Snoop Dogg at the Fillmore on 4/20: Five Hazy Visions
Snoop Dogg at the Fillmore on 4/20. Photos by the author.
Saturday, April 20, 2013
Better than: Becoming mired in the carmageddon that surrounded the east end of Golden Gate Park all day Saturday.
1. Four large men near me spend roughly two hours waiting for Snoop thusly: While cradling a cocktail in his arm, one packs and rolls a blunt to approximately the thickness of an index finger. He then holds a lighter up to the brown thing and sparks it, blowing a long flume of smoke through the flame. The four men wordlessly pass around the blunt, each taking a long, luxuriant pull. Every dude gets to hit every blunt perhaps twice, but with no hurry. When it becomes too short to smoke, whoever is holding the thing drops it on the floor. Then the first man cradles his cocktail again and begins rolling another. This process continued for at least three or four blunts. How they remained standing and drinking and rolling and chain-smoking like this, I do not know.
2. An hour after he is supposed to begin performing, Snoop has (according to a bartender at the Fillmore) not even arrived at the club. I am told that his plane has not even landed at SFO. During the wait there is a DJ onstage, and a very enthusiastic man in a grey hoodie who comes out, assures us that it will be only a little longer, and tries to rhyme over the DJ's generic reggae rhythms. Behind me, a woman seems to be falling asleep in her boyfriend's arms. At various intervals, smoke pours out of every mouth in sight. Since I haven't smoked --¬†yet -- the wait for Snoop is probably the most boring two hours I have ever spent at the Fillmore.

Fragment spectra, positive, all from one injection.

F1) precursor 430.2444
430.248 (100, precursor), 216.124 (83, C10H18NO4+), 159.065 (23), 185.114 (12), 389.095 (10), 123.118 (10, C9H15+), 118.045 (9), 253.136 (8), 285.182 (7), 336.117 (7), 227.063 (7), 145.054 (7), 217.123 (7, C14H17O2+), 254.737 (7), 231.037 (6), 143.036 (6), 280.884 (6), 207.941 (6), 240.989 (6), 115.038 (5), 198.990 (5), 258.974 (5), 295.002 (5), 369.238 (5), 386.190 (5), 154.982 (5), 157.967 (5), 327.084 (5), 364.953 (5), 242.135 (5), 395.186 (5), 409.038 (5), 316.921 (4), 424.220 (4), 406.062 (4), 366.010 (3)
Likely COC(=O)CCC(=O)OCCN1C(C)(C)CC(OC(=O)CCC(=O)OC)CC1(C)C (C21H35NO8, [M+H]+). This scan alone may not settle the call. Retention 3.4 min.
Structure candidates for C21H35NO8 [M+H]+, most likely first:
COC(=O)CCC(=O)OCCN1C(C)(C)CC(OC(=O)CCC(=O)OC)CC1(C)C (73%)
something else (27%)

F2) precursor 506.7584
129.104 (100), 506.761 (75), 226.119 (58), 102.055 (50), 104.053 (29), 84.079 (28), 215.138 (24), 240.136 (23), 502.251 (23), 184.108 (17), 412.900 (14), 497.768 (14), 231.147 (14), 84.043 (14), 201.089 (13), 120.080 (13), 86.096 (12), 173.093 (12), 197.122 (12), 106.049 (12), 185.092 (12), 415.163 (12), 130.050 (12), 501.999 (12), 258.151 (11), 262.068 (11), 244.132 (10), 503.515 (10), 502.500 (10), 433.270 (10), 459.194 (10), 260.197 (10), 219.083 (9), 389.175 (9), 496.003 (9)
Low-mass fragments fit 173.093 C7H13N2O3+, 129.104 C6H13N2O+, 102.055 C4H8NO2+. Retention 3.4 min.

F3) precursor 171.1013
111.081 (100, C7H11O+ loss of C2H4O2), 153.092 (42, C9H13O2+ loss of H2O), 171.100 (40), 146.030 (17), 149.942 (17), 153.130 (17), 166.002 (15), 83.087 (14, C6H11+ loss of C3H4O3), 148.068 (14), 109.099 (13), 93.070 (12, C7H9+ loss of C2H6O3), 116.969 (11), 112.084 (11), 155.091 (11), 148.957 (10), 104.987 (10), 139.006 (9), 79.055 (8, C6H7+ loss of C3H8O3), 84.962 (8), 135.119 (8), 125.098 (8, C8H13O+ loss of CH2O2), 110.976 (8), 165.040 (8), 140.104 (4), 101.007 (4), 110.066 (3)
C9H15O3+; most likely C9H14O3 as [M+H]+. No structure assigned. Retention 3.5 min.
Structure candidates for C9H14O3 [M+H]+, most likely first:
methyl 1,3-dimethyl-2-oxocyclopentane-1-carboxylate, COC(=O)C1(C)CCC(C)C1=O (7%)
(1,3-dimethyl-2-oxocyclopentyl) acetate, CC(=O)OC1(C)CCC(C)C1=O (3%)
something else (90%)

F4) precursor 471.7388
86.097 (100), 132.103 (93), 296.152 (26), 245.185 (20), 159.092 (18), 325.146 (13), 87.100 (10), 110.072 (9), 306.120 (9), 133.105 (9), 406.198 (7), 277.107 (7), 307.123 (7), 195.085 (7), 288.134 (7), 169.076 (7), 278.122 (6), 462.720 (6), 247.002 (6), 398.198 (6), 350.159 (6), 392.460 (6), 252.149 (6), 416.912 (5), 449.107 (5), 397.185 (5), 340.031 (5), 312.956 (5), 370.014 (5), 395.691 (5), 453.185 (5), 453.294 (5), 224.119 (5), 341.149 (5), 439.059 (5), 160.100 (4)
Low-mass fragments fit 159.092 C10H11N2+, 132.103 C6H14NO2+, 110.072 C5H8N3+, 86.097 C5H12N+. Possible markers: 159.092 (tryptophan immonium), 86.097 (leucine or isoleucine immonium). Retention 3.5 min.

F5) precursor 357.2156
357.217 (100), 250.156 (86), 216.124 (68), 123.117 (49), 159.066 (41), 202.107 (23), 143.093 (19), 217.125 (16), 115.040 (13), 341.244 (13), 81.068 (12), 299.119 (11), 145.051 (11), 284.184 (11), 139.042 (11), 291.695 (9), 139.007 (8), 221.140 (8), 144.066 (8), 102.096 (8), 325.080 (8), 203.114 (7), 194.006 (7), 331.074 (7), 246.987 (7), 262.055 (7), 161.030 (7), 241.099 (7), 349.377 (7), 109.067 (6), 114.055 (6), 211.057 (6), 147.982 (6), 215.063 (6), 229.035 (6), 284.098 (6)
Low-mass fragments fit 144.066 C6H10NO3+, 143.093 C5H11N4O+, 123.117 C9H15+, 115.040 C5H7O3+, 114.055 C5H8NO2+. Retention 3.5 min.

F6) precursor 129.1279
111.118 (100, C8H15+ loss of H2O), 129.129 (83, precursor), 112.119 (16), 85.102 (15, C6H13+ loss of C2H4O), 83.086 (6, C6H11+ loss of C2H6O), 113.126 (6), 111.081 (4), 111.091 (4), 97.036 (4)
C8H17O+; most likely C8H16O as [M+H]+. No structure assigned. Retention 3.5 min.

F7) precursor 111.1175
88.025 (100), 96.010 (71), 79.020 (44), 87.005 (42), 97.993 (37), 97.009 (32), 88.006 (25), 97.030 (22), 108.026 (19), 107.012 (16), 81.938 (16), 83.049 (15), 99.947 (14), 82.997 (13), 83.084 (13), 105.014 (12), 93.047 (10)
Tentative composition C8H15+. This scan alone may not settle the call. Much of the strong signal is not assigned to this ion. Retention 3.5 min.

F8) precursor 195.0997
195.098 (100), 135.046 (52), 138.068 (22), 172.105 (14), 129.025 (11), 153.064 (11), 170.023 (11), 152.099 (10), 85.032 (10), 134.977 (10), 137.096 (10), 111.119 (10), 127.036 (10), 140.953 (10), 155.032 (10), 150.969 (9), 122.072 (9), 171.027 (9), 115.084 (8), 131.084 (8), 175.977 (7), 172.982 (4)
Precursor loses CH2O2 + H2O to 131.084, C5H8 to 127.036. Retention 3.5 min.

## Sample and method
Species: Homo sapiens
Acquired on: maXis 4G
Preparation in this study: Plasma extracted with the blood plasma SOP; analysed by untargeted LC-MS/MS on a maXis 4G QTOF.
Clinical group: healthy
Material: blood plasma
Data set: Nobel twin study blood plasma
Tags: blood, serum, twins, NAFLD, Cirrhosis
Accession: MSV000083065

3. Suddenly, with no fanfare and little warning, there he is: blue Adidas tracksuit, wiry dreadlocks, blunt in hand, nimbly working his way through "Gin and Juice." Onstage with Snoop there is a DJ, two hype men, one person wearing a large dog costume, and two or three scantily clad female dancers for certain songs. He performs fondly remembered hits (or at least his verses from them), like "Nuthin' But a 'G' Thang," "What's My Name," and "Drop It Like It's Hot." When Snoop is rhyming on these, his voice doesn't sound like it's being supported by a backing track. He sounds fluid and agile. Bolstered by the careening funk of his DJ, the performance is at times totally thrilling.
4. He also plays sections of hits we would rather not remember, like Katy Perry's "California Gurls." In between the better moments there is lots of filler, where Snoop turns the show over to his hype men, or paces aimlessly around the stage, or walks to the back and puffs nonchalantly on his blunt. The entire performance lasts about 45 minutes. It easily could have been 15 minutes shorter.
5. The crowd shuffles out of the show slowly, seemingly dazed. By now fresh air feels novel. On Fillmore street, someone muses to a friend that this was the worst show they've ever seen. This isn't true -- there were excellent moments. But were the long wait, the $75 ticket price, and the inconsistent set worth those few minutes Snoop poured out his best rhymes on a stage not very far away? No, not really. And not that it mattered. For many, the star of the evening wasn't onstage -- it was in baggies, in blunts, in the air. Snoop was just another fleeting vision.